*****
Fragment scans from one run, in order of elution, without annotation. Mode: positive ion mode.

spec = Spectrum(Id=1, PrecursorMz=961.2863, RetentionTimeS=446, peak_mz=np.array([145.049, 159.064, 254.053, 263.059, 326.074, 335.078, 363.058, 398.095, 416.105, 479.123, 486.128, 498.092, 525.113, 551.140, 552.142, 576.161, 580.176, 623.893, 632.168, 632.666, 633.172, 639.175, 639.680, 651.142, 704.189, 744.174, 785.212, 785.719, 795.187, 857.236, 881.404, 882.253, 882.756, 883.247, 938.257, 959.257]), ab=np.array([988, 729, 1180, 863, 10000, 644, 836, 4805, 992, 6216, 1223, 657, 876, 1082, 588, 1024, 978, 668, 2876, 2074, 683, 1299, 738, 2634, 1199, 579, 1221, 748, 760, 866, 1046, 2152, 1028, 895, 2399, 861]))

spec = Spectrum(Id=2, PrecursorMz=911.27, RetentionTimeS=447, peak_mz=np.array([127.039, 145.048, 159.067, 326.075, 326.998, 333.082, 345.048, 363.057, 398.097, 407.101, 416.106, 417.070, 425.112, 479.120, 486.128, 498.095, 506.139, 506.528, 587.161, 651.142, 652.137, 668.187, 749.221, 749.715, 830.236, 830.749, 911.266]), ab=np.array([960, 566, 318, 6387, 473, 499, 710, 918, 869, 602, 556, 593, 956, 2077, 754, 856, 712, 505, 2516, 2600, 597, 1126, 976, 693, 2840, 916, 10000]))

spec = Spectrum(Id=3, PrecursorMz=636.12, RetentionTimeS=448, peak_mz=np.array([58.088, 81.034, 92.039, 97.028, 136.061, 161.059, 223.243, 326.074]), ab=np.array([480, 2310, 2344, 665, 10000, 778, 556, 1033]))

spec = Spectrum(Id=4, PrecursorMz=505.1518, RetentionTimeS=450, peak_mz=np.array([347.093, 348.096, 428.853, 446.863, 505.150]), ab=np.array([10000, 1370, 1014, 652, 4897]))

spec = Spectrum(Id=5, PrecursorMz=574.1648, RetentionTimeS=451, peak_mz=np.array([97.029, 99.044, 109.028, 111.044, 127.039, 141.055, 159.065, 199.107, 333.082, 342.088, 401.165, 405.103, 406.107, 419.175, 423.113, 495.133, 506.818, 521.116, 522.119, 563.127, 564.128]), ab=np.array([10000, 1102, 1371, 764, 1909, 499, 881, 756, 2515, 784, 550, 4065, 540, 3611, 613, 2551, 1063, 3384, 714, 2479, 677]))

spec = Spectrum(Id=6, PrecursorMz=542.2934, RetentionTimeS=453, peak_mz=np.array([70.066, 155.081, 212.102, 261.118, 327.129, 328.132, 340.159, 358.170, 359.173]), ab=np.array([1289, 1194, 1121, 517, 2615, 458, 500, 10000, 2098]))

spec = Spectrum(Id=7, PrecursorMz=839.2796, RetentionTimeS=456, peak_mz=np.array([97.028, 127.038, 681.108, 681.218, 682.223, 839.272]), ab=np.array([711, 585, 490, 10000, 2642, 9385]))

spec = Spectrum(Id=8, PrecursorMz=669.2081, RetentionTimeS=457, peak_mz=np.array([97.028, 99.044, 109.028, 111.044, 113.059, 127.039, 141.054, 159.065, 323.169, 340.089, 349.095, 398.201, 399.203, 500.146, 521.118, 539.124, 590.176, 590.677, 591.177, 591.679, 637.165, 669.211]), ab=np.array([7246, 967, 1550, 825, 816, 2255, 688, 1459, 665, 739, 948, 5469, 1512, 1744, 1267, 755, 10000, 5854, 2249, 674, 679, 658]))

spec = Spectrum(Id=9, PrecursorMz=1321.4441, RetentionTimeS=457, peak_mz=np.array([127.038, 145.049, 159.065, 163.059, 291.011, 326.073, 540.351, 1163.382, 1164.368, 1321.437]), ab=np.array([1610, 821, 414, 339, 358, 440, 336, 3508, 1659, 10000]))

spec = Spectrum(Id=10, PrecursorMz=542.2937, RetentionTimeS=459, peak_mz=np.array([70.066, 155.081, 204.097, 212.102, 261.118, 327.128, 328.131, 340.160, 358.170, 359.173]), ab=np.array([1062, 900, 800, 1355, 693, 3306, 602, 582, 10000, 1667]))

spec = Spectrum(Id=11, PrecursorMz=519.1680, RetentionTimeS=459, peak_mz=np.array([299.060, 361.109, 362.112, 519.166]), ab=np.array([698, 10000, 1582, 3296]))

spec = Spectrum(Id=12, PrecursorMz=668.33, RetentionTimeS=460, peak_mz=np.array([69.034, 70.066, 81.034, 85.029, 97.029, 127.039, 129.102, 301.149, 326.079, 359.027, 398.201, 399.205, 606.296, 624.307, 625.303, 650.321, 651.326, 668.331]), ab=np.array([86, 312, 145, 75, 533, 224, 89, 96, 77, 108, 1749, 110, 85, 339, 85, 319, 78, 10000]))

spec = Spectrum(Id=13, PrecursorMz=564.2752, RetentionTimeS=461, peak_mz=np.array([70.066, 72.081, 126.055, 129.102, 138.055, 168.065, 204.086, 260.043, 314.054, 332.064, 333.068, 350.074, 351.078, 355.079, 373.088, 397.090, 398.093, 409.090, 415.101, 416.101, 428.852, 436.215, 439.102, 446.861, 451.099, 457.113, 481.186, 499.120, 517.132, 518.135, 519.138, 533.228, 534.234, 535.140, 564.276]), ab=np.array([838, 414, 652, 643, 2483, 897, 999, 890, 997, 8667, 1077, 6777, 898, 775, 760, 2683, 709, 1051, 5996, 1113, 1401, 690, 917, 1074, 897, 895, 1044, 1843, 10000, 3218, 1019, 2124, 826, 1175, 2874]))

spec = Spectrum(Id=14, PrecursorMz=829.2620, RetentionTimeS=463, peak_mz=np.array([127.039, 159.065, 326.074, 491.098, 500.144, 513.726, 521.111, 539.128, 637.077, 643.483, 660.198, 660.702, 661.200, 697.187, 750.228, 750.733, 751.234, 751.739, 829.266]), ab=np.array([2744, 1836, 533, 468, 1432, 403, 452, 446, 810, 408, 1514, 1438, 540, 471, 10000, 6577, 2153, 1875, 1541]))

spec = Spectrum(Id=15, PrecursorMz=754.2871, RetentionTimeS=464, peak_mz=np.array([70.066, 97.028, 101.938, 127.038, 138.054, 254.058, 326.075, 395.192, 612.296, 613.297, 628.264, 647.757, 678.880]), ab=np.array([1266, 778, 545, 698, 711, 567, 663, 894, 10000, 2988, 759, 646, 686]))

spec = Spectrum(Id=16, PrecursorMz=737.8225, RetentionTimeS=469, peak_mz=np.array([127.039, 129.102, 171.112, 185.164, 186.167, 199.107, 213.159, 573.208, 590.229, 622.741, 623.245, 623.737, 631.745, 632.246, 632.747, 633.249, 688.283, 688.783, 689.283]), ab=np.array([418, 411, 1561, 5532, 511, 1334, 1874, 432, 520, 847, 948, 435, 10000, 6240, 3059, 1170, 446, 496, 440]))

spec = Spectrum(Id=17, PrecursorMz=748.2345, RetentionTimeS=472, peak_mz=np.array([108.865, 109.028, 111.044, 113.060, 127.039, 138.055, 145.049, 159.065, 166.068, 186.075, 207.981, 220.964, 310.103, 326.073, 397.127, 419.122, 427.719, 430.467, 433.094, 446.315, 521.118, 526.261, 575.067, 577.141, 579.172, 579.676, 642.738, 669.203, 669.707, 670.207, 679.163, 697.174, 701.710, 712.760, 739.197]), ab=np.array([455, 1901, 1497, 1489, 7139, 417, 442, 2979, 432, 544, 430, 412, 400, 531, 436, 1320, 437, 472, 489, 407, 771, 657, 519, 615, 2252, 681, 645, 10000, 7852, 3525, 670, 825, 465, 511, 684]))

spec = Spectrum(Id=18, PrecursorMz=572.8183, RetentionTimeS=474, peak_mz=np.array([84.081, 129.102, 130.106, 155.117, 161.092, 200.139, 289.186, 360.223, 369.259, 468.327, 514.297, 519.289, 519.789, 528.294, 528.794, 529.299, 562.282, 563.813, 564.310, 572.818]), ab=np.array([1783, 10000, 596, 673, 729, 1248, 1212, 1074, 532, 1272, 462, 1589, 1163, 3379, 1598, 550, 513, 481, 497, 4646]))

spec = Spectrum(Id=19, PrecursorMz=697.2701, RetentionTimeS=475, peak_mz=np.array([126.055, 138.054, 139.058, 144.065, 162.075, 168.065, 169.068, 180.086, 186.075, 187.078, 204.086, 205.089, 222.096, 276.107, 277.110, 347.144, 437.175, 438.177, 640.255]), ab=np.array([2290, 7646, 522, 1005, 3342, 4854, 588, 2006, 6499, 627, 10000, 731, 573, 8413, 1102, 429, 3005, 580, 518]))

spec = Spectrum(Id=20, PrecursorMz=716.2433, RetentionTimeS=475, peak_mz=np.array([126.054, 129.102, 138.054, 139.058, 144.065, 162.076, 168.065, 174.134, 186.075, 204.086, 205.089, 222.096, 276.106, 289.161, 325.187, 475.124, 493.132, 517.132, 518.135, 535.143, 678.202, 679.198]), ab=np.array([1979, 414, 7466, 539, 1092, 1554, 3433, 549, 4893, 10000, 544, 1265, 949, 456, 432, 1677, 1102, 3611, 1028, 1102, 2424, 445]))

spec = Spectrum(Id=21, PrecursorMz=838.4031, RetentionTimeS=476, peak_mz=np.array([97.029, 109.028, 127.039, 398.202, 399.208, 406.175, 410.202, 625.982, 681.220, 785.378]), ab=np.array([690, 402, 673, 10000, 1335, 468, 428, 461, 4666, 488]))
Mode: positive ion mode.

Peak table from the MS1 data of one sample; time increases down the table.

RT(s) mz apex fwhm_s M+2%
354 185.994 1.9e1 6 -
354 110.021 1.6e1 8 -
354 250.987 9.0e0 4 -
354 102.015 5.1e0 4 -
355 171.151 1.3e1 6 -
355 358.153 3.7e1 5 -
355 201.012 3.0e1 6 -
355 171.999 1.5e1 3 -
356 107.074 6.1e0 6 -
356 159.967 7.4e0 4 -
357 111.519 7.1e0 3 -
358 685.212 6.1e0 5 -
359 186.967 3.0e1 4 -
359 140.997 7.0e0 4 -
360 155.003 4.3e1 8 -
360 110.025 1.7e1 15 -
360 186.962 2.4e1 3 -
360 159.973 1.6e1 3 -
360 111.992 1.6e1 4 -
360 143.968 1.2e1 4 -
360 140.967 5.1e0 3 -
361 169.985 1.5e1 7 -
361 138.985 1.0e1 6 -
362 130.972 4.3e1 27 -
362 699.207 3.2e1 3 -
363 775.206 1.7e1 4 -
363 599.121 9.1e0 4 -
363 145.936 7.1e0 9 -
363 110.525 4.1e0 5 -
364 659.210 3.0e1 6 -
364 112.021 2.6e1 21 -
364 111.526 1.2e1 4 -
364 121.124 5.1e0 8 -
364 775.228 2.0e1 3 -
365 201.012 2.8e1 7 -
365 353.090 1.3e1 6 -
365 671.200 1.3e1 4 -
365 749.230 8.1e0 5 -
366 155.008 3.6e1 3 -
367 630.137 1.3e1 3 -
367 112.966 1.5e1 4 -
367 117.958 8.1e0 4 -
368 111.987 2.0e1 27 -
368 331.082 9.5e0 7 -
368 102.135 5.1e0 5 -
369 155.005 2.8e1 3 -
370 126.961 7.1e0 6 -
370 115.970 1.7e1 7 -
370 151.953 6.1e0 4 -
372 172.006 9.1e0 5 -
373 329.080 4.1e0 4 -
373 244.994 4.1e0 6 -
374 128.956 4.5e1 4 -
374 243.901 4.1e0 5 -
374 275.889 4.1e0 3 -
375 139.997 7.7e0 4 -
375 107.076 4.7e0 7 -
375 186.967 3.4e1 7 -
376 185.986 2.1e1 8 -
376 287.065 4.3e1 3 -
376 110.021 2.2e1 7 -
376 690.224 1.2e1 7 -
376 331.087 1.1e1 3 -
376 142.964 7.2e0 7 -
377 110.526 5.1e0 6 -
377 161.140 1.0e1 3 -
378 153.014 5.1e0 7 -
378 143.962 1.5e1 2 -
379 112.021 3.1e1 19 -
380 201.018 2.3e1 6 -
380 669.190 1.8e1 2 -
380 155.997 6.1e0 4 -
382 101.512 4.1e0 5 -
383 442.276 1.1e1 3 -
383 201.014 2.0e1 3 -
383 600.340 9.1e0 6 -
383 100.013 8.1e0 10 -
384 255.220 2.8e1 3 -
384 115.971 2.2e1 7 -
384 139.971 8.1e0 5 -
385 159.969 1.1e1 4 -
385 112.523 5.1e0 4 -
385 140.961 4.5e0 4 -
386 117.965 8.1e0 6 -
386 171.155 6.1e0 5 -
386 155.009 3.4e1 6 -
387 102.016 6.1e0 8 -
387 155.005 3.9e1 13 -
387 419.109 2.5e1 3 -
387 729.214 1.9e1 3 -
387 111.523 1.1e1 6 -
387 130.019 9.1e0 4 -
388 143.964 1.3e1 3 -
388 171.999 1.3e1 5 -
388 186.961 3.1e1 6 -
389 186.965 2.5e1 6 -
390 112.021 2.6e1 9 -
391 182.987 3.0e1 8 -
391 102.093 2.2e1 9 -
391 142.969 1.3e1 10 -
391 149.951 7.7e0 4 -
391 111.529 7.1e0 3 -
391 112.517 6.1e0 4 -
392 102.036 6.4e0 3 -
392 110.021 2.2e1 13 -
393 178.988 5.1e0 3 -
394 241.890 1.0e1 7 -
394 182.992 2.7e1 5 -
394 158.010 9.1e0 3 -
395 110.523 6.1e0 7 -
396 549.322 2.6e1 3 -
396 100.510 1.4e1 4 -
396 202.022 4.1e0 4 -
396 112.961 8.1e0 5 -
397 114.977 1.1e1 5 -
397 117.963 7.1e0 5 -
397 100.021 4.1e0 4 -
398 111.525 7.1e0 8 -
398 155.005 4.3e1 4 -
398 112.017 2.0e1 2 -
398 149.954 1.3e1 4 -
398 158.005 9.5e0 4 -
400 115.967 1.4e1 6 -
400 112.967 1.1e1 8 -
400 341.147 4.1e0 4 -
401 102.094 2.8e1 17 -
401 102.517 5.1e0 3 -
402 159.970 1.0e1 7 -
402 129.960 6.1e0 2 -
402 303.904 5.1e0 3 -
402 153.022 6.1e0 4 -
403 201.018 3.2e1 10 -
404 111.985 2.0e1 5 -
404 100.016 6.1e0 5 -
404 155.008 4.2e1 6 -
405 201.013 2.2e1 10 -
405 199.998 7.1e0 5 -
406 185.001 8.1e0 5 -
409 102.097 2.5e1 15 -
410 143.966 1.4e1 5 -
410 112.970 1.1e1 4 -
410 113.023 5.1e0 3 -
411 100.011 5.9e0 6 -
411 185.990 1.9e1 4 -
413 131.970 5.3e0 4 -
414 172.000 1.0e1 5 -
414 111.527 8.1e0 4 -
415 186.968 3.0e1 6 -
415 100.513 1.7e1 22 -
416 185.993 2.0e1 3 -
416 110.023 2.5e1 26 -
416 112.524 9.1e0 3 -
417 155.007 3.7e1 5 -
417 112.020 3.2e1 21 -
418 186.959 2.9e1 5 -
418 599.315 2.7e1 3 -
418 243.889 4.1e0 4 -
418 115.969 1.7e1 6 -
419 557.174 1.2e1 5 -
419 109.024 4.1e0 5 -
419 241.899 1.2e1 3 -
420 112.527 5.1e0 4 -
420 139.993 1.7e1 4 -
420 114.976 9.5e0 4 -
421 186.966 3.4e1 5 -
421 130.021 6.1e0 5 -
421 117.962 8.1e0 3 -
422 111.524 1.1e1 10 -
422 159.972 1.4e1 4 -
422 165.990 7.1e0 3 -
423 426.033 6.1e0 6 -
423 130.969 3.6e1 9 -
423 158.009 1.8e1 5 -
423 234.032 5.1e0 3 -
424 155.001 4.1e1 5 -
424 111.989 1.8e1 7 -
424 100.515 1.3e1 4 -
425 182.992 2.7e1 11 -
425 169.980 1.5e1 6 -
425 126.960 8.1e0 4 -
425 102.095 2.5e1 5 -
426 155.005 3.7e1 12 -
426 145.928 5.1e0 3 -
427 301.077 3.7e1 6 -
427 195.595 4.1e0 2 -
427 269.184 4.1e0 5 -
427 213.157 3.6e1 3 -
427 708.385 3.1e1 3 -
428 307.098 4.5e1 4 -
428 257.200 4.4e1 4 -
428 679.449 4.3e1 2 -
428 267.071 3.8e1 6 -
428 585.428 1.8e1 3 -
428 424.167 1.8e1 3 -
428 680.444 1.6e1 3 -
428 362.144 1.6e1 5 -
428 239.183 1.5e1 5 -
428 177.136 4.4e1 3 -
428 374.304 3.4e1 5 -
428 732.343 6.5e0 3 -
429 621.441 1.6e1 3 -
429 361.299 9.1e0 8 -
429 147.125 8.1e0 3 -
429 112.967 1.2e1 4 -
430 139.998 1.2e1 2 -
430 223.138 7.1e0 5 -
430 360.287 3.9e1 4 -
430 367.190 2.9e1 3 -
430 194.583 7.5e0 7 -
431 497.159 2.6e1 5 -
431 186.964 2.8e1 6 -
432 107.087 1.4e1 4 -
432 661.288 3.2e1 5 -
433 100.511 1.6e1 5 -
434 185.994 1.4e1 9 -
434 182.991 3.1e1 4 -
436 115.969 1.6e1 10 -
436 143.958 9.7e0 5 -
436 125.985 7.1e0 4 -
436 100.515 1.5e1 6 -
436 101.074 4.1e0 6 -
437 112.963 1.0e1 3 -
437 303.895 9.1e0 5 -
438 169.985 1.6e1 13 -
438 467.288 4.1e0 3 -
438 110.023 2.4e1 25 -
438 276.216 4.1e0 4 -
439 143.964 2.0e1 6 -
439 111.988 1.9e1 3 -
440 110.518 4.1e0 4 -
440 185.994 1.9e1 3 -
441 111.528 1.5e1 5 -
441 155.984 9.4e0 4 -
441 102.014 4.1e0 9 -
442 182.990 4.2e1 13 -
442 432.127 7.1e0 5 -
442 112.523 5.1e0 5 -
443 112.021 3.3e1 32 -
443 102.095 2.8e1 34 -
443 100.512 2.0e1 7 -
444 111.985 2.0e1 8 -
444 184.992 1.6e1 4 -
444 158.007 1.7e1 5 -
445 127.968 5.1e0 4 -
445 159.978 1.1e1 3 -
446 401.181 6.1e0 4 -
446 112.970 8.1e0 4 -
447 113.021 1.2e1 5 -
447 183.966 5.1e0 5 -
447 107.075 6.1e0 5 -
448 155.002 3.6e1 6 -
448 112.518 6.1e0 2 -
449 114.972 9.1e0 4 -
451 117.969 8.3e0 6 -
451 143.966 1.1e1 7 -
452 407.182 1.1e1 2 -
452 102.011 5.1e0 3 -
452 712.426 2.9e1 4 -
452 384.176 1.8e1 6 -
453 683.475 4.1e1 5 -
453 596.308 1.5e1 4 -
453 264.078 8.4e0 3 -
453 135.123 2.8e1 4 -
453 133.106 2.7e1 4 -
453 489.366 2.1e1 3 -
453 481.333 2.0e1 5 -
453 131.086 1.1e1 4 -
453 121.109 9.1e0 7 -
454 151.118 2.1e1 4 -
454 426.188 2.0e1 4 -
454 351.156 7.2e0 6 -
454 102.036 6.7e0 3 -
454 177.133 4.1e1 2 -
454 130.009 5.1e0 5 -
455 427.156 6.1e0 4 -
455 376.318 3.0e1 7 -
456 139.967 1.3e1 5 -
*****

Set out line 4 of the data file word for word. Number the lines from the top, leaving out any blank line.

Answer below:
spec = Spectrum(Id=3, PrecursorMz=636.12, RetentionTimeS=448, peak_mz=np.array([58.088, 81.034, 92.039, 97.028, 136.061, 161.059, 223.243, 326.074]), ab=np.array([480, 2310, 2344, 665, 10000, 778, 556, 1033]))